Medtner 1 3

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Nikolai Medtner
Piano Concertos Nos. 1 and 3     
Konstantin Scherbakov, piano
Moscow Symphony Orchestra
Vladimir Ziva, Conductor
Naxos 8.553359

 

 

 

Piano Concerto No. 1 in C minor, Op. 33
Piano Concerto No. 3 in E minor, Op. 60 (Ballade)

 

 

"With this recording Naxos completes its Medtner concerto cycle with Scherbakov. To have such romantic richness-once the province of specialists-offered on a bargain label is cause for celebration in itself; to have it performed and recorded with such tireless commitment is a double blessing. Scherbakov, praised by Richter and recently hailed as a 'modern Rachmaninov', is now more attuned to Medtner's widely flunctuating idion, complementing his unquestioned virtuosity with inwardness and conviction. Sample the passage beginning at 6'30" in the Third Concerto's finale and you will hear the sort of eloquence that warms the hearts of all true Russians. Elsewhere he and his partners are entirely sympathetic to freely associating ideas that sprout wings of the spirit and evolve into endlessly changing hues and patterns contained within a disciplined if idiosyncratic sense of form."  Bryce Morrison, Gramophone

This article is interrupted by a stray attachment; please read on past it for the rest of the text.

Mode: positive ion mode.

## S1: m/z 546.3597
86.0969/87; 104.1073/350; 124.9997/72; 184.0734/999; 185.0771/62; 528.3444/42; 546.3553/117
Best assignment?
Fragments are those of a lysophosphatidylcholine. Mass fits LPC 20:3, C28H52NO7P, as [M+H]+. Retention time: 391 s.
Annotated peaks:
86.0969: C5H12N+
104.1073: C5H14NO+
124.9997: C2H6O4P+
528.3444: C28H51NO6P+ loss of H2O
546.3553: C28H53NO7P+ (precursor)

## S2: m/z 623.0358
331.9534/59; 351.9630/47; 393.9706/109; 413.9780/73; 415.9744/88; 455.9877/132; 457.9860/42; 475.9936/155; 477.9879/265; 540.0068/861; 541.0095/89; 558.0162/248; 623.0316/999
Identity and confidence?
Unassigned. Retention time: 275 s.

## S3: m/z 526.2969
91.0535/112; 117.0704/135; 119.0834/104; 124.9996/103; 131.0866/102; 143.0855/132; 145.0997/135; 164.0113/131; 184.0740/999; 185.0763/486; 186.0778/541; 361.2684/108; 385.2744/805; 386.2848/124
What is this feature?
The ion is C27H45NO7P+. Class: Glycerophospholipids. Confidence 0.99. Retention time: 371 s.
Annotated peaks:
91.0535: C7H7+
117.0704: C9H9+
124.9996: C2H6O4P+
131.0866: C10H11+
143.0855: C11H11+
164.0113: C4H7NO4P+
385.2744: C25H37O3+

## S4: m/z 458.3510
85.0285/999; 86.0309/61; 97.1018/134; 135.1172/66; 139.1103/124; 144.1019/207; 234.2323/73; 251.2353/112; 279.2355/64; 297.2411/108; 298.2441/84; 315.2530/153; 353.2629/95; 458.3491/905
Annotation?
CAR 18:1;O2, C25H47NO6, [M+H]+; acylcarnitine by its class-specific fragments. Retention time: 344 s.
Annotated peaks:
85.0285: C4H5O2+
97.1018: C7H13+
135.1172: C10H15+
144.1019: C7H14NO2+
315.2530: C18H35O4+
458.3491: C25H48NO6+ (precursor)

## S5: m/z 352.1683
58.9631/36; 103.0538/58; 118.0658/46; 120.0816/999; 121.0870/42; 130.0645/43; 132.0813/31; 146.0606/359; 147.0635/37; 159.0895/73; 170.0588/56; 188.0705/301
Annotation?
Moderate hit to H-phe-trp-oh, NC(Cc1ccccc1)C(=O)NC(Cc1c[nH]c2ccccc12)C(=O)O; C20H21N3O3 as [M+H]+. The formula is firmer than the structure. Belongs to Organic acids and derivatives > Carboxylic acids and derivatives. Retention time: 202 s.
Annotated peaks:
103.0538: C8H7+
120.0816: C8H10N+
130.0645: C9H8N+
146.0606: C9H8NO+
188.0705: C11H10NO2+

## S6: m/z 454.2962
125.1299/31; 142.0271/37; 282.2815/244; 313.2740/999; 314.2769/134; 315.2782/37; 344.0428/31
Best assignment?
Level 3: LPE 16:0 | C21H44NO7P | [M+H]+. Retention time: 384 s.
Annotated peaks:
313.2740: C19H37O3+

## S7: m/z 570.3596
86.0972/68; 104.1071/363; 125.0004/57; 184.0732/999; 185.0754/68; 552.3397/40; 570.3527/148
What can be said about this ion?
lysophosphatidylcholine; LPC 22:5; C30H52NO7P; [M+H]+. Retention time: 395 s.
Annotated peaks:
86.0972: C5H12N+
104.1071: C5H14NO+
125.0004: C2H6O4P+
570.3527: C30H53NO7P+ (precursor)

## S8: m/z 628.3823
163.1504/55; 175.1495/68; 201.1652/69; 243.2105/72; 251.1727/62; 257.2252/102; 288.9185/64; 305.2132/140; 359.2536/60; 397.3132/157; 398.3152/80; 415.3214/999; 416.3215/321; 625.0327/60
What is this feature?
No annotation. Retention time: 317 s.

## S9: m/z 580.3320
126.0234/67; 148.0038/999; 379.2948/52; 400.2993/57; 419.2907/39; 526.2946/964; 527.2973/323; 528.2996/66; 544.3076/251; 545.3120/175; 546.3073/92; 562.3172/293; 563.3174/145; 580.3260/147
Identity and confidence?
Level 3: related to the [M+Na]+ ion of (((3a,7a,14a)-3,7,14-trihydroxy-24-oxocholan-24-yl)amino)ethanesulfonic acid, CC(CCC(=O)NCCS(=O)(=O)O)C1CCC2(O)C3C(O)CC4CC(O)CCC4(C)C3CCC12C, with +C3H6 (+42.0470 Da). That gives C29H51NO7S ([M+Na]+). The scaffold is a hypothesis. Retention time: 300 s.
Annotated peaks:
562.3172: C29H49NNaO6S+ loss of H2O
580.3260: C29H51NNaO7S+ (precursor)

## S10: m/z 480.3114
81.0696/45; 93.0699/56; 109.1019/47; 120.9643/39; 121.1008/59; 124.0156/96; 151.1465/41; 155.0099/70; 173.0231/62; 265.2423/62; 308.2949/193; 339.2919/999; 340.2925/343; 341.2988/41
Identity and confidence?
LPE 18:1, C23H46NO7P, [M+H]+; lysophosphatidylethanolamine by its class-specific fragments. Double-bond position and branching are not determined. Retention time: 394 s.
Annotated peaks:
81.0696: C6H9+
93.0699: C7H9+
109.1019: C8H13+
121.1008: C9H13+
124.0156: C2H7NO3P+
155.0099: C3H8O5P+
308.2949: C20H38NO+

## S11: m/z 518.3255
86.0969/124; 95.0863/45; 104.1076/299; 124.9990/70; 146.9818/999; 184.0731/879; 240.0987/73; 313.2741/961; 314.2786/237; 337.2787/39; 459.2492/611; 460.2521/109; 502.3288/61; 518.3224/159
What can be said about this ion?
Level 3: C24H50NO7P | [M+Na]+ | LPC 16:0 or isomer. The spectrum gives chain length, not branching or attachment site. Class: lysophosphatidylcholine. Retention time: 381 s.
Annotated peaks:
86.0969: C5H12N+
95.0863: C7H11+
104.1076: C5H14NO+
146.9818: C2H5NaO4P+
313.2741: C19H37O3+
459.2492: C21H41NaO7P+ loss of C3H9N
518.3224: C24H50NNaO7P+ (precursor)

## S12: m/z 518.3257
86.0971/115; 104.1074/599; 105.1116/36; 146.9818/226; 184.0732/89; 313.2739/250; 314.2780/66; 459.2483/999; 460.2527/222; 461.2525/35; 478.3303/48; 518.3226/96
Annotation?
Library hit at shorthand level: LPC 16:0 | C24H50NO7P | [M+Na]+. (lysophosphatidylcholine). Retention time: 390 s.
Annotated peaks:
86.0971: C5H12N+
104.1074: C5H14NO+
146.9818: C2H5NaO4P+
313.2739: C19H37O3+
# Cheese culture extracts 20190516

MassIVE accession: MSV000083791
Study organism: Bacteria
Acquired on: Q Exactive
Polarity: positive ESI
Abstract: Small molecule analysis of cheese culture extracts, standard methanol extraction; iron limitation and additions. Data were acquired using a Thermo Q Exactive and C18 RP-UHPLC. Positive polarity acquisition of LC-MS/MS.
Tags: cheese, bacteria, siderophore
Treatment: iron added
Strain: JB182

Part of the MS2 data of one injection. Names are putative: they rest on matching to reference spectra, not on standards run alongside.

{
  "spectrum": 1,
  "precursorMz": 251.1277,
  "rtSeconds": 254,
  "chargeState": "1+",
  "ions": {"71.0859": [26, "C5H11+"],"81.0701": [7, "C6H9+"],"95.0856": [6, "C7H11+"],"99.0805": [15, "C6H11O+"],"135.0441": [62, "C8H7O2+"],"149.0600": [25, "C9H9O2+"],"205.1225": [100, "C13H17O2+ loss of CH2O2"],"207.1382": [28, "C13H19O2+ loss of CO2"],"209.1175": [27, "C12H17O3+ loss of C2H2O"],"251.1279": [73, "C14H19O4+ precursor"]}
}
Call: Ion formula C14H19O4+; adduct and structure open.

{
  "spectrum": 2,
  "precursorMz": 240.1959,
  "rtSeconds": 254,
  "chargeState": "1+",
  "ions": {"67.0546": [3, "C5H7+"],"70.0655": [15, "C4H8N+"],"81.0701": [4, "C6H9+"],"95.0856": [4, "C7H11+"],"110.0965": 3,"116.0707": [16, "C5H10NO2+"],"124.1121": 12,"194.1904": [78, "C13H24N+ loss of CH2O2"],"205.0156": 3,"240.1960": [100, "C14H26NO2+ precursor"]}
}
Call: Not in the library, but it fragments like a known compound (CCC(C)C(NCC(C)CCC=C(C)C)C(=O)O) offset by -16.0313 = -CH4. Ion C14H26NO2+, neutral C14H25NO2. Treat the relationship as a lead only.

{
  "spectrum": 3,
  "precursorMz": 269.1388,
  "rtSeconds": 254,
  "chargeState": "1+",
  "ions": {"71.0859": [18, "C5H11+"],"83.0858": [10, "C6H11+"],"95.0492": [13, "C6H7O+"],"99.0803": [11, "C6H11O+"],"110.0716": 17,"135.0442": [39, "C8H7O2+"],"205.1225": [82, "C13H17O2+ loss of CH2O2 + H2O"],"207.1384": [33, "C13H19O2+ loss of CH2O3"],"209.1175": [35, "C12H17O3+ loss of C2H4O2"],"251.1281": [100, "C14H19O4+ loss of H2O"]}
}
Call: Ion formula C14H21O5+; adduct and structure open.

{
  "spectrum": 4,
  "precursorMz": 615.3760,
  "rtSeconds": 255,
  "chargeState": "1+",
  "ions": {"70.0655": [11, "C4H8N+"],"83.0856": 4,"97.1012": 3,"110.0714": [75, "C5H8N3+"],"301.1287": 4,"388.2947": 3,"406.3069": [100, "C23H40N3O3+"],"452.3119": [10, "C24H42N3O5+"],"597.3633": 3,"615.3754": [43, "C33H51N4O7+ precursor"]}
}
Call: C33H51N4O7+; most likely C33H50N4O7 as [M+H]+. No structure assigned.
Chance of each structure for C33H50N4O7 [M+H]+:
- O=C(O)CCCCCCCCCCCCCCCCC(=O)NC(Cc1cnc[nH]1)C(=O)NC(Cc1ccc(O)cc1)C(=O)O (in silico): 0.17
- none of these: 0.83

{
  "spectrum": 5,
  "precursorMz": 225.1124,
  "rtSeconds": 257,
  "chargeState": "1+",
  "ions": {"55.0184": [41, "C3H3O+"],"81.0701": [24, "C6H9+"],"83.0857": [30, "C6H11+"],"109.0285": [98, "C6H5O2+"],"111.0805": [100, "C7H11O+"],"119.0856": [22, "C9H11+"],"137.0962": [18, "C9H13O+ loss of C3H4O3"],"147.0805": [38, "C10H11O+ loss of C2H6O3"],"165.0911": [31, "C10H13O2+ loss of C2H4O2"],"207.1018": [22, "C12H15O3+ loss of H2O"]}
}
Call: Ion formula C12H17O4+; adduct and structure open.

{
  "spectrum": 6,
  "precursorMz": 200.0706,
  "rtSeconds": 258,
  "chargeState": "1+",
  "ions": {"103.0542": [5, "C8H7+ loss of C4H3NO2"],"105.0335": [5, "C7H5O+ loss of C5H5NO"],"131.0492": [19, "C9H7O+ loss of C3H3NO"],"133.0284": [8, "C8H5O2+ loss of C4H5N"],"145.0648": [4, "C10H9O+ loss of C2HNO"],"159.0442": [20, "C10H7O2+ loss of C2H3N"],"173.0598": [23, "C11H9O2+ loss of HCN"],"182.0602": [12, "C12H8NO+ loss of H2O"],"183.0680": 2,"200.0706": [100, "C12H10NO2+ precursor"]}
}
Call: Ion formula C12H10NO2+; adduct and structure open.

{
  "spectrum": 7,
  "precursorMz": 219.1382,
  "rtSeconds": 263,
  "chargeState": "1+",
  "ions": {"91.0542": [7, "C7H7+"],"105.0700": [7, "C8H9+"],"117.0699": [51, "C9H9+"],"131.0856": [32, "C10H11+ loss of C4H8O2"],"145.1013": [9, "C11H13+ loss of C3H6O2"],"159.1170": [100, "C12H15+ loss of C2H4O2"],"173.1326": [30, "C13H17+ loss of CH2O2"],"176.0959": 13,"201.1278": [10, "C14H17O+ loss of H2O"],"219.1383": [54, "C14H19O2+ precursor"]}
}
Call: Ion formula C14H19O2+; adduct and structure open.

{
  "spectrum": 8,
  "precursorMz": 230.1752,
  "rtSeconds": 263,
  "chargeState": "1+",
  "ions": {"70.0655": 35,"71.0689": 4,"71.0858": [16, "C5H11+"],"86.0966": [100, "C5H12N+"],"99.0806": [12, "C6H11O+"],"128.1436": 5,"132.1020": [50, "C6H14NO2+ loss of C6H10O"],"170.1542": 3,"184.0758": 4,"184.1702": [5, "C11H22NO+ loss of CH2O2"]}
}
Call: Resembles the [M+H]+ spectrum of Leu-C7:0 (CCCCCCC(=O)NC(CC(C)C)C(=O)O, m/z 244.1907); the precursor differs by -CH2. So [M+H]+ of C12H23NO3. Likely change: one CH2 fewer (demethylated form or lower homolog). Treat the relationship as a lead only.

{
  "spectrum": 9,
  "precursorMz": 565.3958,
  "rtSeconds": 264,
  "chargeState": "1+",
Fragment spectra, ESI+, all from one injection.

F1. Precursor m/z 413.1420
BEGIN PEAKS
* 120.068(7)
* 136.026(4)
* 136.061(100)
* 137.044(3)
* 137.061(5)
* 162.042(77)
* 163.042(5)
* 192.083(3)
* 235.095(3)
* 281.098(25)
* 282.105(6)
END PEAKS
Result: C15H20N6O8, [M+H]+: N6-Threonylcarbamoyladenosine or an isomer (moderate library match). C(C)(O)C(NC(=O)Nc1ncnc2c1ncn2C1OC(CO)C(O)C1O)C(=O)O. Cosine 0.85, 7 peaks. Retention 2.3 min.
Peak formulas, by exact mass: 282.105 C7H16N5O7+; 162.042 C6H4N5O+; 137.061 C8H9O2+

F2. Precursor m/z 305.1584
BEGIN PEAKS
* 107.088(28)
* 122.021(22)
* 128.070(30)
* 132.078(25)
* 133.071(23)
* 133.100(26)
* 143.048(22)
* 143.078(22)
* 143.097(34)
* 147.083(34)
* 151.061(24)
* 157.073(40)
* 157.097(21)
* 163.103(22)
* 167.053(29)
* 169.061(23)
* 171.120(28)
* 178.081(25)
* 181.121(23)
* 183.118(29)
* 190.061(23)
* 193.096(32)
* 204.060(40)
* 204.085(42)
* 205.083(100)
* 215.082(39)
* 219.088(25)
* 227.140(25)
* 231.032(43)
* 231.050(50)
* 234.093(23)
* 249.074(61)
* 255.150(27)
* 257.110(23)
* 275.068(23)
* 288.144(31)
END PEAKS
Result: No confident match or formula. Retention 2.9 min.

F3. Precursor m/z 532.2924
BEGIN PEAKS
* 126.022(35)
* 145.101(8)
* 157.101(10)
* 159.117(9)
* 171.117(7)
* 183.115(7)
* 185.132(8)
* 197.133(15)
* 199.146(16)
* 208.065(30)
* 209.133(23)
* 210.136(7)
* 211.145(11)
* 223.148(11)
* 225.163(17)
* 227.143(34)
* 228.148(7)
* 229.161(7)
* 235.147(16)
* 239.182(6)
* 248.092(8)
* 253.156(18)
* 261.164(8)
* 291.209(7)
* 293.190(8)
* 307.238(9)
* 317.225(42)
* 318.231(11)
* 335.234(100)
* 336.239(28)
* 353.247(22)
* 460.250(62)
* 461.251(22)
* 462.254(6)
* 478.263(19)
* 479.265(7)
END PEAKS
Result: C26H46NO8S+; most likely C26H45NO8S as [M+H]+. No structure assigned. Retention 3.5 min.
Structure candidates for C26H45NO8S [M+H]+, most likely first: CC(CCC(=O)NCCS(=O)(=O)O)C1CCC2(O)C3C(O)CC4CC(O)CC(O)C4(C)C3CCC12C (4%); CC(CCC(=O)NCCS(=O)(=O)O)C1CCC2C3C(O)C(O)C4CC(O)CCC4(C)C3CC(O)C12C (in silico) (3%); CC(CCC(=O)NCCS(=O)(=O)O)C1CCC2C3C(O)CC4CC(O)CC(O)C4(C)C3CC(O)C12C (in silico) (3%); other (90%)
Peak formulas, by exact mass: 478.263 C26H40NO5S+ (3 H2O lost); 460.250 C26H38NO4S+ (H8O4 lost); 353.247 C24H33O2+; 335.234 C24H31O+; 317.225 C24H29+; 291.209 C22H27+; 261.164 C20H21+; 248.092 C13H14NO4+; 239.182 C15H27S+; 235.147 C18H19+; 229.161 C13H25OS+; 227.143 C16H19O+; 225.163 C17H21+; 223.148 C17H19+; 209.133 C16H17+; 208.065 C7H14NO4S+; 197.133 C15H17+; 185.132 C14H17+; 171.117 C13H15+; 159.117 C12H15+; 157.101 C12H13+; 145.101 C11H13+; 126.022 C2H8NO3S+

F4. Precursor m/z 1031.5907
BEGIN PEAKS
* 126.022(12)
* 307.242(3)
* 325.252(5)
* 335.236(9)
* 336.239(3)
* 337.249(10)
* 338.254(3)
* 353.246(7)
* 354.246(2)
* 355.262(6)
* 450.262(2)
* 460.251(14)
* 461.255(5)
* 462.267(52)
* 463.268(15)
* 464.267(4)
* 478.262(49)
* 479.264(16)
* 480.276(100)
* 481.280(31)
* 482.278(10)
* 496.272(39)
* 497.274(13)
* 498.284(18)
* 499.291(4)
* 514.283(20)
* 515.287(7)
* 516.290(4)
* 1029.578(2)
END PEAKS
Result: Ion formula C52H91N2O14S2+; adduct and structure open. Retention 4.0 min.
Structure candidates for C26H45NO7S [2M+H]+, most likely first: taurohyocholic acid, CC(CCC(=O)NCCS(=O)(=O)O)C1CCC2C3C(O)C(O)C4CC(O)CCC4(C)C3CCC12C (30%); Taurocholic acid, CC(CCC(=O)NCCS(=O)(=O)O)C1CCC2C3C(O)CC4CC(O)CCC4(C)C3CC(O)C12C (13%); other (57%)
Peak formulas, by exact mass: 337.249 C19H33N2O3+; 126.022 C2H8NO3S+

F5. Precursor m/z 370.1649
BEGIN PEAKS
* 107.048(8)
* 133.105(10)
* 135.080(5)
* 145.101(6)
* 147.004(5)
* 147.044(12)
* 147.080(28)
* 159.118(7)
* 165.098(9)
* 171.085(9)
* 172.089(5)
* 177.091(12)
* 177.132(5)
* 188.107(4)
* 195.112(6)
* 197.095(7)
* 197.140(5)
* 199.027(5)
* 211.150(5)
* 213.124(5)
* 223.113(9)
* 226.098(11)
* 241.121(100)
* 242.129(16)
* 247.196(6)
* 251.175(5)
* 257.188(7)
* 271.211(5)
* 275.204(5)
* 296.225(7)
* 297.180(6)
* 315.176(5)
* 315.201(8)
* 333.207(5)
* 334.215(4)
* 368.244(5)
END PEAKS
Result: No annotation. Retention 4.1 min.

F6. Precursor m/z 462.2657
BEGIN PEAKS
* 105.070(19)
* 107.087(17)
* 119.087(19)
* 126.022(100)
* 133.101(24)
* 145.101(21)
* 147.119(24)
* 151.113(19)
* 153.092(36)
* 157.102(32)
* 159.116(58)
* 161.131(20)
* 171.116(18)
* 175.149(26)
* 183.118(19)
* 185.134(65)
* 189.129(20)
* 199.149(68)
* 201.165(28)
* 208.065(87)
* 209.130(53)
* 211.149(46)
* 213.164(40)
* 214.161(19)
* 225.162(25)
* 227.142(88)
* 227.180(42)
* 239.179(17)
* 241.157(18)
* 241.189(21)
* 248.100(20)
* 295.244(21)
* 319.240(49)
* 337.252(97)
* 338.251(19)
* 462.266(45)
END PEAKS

Commissioned by Moiseiwitsch, an early and courageous champion of Medtner, the Third Concerto, subtitled 'Ballade', flows like some primeval river of the imagination, its burgeoning course inspired by Lermontov's WaterSpirit, while the First Concerto's often epic gestures blend a bittersweet Russian Romanticism with themes of an almost Elgarian cut. Scherbakov's agility at, say, the con moto (8'38") is never at the expense of a composer whose bravura is always poetically motivated. Lovers of Romantic piano concertos need look no further.” Gramophone Classical Music Guide


"This is aristocratic music to which Scherbakov's blend of refinement and virtuosity is amply suited. What a superb player he is." Classic FM

 

"This disc is successful in all counts... Scherbakov, praised by Richter and recently hailed as a "modern Rachmaninov", is attuned to Medtner's widely fluctuating idiom, complementing his unquestioned virtuosity with inwardness and conviction."  Gramophone